Floppy hats are where it's at when you're out in the sun all day. Photographer Phil Davis wore it best.

Cover yourself

Mosquitoes in warm climates can carry malaria and dengue fever, and the only surefire way to stay healthy is to avoid bug bites in the first place. Shorts and capri pants are a no-go because ankles and the backs of knees are favorite spots for bloodsuckers. Also, bare legs are just not socially acceptable everywhere. You know what are? Pants. Go with pants. A caveat: jeans are a terrible idea in the heat. You’ll cook inside thick denim, and jeans that get wet or sweaty tend to stay that way.

Those dorky nylon cargo travel pants are made for a reason, and the reason is that they are not too hot, they dry super fast and they have handy pockets for those tissues and hand sanitizer we talked about earlier. Rayon and linen are good too, but only for the 40 and over female set? Guess I’ll be cool and looking fly while you young kids swelter in your denim. Wisdom comes with age.

When you’re packing clothes, one thing you may not think of (but you should) is your neck. V-necks and open collars invite sunburn on tender skin. Skip those in favor of a crewneck cotton t-shirt (those dri-fit wicking athletic shirts are miserably hot, akin to wearing a plastic garbage bag. Skip them). Button-down fishing shirts with the breathable mesh strips are extremely practical (lots of pockets!) but tragically unfashionable. It’s all about priorities. What’s the most important thing to you? Just keep in mind that you’ll already be red-faced and sweating profusely, so your game will be off regardless.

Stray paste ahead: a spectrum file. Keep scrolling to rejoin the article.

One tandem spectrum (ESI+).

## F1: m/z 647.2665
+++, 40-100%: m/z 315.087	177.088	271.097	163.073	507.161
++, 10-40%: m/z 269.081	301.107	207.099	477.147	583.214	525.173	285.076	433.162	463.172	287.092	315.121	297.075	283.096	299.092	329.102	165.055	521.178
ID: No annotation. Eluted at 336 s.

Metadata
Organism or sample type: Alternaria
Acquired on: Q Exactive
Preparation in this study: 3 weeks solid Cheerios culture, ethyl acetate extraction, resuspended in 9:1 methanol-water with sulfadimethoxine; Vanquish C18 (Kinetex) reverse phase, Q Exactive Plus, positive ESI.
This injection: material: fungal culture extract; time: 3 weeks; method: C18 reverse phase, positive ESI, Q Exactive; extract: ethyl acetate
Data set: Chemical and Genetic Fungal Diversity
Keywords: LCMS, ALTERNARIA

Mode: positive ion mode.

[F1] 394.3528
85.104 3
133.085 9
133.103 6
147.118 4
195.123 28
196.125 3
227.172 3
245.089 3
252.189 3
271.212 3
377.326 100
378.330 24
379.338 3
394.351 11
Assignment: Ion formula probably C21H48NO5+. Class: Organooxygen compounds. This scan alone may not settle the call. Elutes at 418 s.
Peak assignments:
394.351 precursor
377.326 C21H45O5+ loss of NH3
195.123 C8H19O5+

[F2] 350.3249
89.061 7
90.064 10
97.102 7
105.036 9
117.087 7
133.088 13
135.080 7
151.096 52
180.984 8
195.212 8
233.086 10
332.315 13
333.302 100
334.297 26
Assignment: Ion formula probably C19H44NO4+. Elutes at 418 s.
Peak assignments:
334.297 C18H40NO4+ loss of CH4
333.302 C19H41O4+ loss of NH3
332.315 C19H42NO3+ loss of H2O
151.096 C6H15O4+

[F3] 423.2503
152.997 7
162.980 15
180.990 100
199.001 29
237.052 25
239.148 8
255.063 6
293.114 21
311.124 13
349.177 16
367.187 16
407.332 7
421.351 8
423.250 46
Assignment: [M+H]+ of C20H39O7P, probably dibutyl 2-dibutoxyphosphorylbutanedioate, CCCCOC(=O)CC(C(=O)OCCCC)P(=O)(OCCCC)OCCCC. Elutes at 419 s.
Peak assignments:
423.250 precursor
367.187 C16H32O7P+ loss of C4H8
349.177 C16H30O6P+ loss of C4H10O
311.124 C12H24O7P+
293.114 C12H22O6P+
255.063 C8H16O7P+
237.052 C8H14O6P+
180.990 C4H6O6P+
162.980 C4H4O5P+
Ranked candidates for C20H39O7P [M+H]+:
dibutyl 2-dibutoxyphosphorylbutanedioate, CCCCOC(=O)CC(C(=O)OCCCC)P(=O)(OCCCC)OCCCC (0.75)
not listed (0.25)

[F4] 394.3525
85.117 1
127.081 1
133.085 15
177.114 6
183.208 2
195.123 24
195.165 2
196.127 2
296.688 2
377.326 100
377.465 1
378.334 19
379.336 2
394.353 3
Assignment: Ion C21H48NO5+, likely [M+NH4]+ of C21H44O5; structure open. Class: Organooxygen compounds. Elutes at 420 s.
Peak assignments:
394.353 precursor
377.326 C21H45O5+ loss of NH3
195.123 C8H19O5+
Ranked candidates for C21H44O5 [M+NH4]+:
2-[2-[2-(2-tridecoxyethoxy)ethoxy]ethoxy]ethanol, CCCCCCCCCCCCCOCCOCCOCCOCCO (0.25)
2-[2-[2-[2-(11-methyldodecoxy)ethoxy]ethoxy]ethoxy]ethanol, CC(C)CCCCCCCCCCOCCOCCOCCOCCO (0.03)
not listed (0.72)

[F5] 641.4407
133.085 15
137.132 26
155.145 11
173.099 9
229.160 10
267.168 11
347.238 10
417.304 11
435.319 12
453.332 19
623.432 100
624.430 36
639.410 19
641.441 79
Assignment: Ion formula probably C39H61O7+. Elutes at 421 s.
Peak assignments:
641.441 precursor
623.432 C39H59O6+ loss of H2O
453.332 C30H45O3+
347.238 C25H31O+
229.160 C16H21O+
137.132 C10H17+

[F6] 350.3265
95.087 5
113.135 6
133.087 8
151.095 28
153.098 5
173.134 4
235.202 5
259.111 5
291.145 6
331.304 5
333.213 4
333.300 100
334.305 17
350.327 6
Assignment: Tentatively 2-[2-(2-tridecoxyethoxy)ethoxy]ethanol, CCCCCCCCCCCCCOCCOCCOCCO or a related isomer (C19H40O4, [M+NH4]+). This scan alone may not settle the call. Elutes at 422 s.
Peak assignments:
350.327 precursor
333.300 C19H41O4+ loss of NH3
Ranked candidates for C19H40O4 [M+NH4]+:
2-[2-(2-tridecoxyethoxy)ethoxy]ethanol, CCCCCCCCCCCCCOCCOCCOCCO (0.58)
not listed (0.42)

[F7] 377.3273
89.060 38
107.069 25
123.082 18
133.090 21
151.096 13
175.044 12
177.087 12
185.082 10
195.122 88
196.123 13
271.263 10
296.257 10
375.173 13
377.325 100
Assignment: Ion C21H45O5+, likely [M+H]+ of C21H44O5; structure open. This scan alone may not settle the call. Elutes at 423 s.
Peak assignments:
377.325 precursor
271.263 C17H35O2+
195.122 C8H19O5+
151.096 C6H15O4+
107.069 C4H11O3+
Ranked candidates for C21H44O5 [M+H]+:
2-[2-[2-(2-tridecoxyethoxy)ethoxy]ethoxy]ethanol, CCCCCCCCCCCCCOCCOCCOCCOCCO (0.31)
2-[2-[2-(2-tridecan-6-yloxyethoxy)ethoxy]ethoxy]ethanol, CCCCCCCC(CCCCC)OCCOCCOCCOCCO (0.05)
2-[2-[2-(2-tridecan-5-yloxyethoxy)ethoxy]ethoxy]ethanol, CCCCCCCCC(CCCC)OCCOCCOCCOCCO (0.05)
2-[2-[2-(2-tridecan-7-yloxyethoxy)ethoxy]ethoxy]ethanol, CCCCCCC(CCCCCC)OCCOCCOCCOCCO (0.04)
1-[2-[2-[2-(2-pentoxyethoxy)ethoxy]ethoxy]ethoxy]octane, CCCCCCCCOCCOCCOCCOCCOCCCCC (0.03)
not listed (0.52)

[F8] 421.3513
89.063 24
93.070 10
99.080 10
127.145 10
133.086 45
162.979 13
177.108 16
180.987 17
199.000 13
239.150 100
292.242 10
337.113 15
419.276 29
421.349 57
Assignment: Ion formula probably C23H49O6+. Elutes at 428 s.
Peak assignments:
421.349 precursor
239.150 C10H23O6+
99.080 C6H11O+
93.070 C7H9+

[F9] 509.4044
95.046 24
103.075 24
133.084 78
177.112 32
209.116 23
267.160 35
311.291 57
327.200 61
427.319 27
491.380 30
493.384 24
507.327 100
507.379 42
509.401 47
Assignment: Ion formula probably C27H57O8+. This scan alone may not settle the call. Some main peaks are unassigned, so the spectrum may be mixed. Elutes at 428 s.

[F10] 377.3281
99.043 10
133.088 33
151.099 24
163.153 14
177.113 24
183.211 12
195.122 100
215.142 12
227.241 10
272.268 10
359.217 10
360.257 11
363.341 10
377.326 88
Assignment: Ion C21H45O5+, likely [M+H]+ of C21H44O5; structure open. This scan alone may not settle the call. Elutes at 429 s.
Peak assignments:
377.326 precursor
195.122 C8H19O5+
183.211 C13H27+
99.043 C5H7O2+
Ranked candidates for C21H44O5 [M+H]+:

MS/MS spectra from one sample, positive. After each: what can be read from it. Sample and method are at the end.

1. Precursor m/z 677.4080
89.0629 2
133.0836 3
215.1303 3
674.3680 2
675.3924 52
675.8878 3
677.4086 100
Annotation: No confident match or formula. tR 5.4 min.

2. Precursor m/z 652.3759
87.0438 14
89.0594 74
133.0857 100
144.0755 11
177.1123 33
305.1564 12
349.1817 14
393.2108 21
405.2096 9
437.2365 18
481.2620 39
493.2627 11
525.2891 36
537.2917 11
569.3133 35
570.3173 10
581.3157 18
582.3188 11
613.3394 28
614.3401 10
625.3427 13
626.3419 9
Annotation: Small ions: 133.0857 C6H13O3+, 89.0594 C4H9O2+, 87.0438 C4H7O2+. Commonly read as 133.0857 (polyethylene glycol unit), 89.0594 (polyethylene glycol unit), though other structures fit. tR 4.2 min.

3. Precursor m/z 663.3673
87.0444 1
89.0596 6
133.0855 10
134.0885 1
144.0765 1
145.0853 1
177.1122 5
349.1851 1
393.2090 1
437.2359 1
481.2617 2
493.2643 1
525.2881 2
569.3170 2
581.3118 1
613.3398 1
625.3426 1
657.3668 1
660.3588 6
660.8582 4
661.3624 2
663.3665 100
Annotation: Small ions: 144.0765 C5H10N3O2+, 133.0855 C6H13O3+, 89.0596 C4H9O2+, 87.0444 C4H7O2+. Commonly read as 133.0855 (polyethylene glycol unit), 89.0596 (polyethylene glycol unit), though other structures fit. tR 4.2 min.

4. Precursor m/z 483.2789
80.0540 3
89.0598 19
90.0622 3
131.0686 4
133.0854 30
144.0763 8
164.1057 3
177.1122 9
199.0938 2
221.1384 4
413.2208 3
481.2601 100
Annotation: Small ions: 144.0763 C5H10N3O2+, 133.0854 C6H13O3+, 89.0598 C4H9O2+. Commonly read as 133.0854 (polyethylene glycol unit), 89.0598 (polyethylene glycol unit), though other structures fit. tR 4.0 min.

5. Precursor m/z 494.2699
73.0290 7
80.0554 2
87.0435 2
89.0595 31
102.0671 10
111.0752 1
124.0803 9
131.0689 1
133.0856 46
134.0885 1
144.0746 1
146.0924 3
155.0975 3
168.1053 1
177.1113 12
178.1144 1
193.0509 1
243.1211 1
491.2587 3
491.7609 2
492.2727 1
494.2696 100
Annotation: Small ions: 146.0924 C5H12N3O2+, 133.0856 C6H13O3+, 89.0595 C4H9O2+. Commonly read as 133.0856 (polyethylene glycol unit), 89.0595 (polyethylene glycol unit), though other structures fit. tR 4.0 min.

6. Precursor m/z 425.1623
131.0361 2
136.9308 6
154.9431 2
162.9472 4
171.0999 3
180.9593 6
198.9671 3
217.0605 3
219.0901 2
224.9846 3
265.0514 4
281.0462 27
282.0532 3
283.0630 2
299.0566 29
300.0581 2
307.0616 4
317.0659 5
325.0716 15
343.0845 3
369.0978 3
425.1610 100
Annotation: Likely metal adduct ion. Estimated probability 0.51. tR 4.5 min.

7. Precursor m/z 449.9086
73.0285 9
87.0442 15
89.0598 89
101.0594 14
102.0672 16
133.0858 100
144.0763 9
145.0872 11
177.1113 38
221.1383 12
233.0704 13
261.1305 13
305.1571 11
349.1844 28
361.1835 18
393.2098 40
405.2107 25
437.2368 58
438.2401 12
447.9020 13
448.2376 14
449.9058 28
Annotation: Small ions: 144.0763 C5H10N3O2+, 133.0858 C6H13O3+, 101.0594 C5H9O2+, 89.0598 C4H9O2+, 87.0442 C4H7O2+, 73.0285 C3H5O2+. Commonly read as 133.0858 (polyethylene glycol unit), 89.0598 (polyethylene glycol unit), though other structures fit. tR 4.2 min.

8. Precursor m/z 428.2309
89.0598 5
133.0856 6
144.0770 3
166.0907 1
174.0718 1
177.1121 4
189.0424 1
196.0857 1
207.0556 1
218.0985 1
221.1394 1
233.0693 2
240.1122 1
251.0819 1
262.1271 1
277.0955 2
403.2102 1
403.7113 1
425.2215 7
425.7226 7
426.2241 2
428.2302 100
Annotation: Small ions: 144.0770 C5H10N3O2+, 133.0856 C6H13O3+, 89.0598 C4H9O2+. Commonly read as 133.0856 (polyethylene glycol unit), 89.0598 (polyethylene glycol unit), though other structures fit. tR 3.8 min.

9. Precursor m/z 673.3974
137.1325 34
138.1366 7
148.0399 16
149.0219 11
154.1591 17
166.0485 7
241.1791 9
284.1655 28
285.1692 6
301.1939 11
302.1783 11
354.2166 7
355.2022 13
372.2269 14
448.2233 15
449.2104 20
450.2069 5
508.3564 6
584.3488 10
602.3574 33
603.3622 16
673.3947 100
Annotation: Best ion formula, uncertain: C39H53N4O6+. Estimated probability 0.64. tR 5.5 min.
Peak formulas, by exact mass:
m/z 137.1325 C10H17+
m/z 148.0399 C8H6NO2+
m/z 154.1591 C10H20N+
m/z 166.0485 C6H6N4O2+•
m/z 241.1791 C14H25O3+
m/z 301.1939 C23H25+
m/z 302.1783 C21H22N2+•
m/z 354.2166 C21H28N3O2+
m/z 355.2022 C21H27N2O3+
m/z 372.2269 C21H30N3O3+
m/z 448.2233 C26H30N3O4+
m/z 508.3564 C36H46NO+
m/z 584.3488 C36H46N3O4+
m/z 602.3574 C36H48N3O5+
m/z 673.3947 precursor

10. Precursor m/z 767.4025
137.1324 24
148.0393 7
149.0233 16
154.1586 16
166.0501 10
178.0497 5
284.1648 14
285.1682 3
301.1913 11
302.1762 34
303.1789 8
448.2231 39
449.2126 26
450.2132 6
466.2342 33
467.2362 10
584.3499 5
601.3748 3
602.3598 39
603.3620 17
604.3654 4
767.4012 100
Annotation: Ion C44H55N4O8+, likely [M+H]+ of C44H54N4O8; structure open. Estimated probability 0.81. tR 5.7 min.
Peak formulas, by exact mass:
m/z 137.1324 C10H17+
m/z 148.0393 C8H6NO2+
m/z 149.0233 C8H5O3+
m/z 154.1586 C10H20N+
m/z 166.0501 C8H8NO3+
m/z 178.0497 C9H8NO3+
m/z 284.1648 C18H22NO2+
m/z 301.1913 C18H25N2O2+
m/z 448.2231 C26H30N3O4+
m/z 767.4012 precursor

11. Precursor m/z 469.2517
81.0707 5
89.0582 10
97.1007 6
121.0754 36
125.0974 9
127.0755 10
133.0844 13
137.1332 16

You’re not done serving looks quite yet. Top it all off with a hat like the one modelled here by Heifer photographer Phil Davis. Do you look awesome? Maybe not, but this hat combined with a good slathering of sunscreen guarantees your nose won’t blister.


You don't have to talk about it, but you do have to prepare for it.

5. The magic elixir

Any conversation about traveling should always end with the most important consideration, which is always and obviously diarrhea. This topic may be embarrassing to you. I get it. But please follow along because this information is key.

Stress, airplanes, unusual foods, jet lag, extreme heat and unclean water can all land you with the runs, and there’s simply no way to avoid all of these complications when you’re travelling. The great news is that over-the-counter anti-diarrheal medicines work really, really well. The pharmaceutical industry really nailed it on this one, so much so that I’ve considered sending fan mail to the makers of Immodium. Keep some in the pocket of those sweet cargo pants at all times, as much for peace of mind as for emergencies.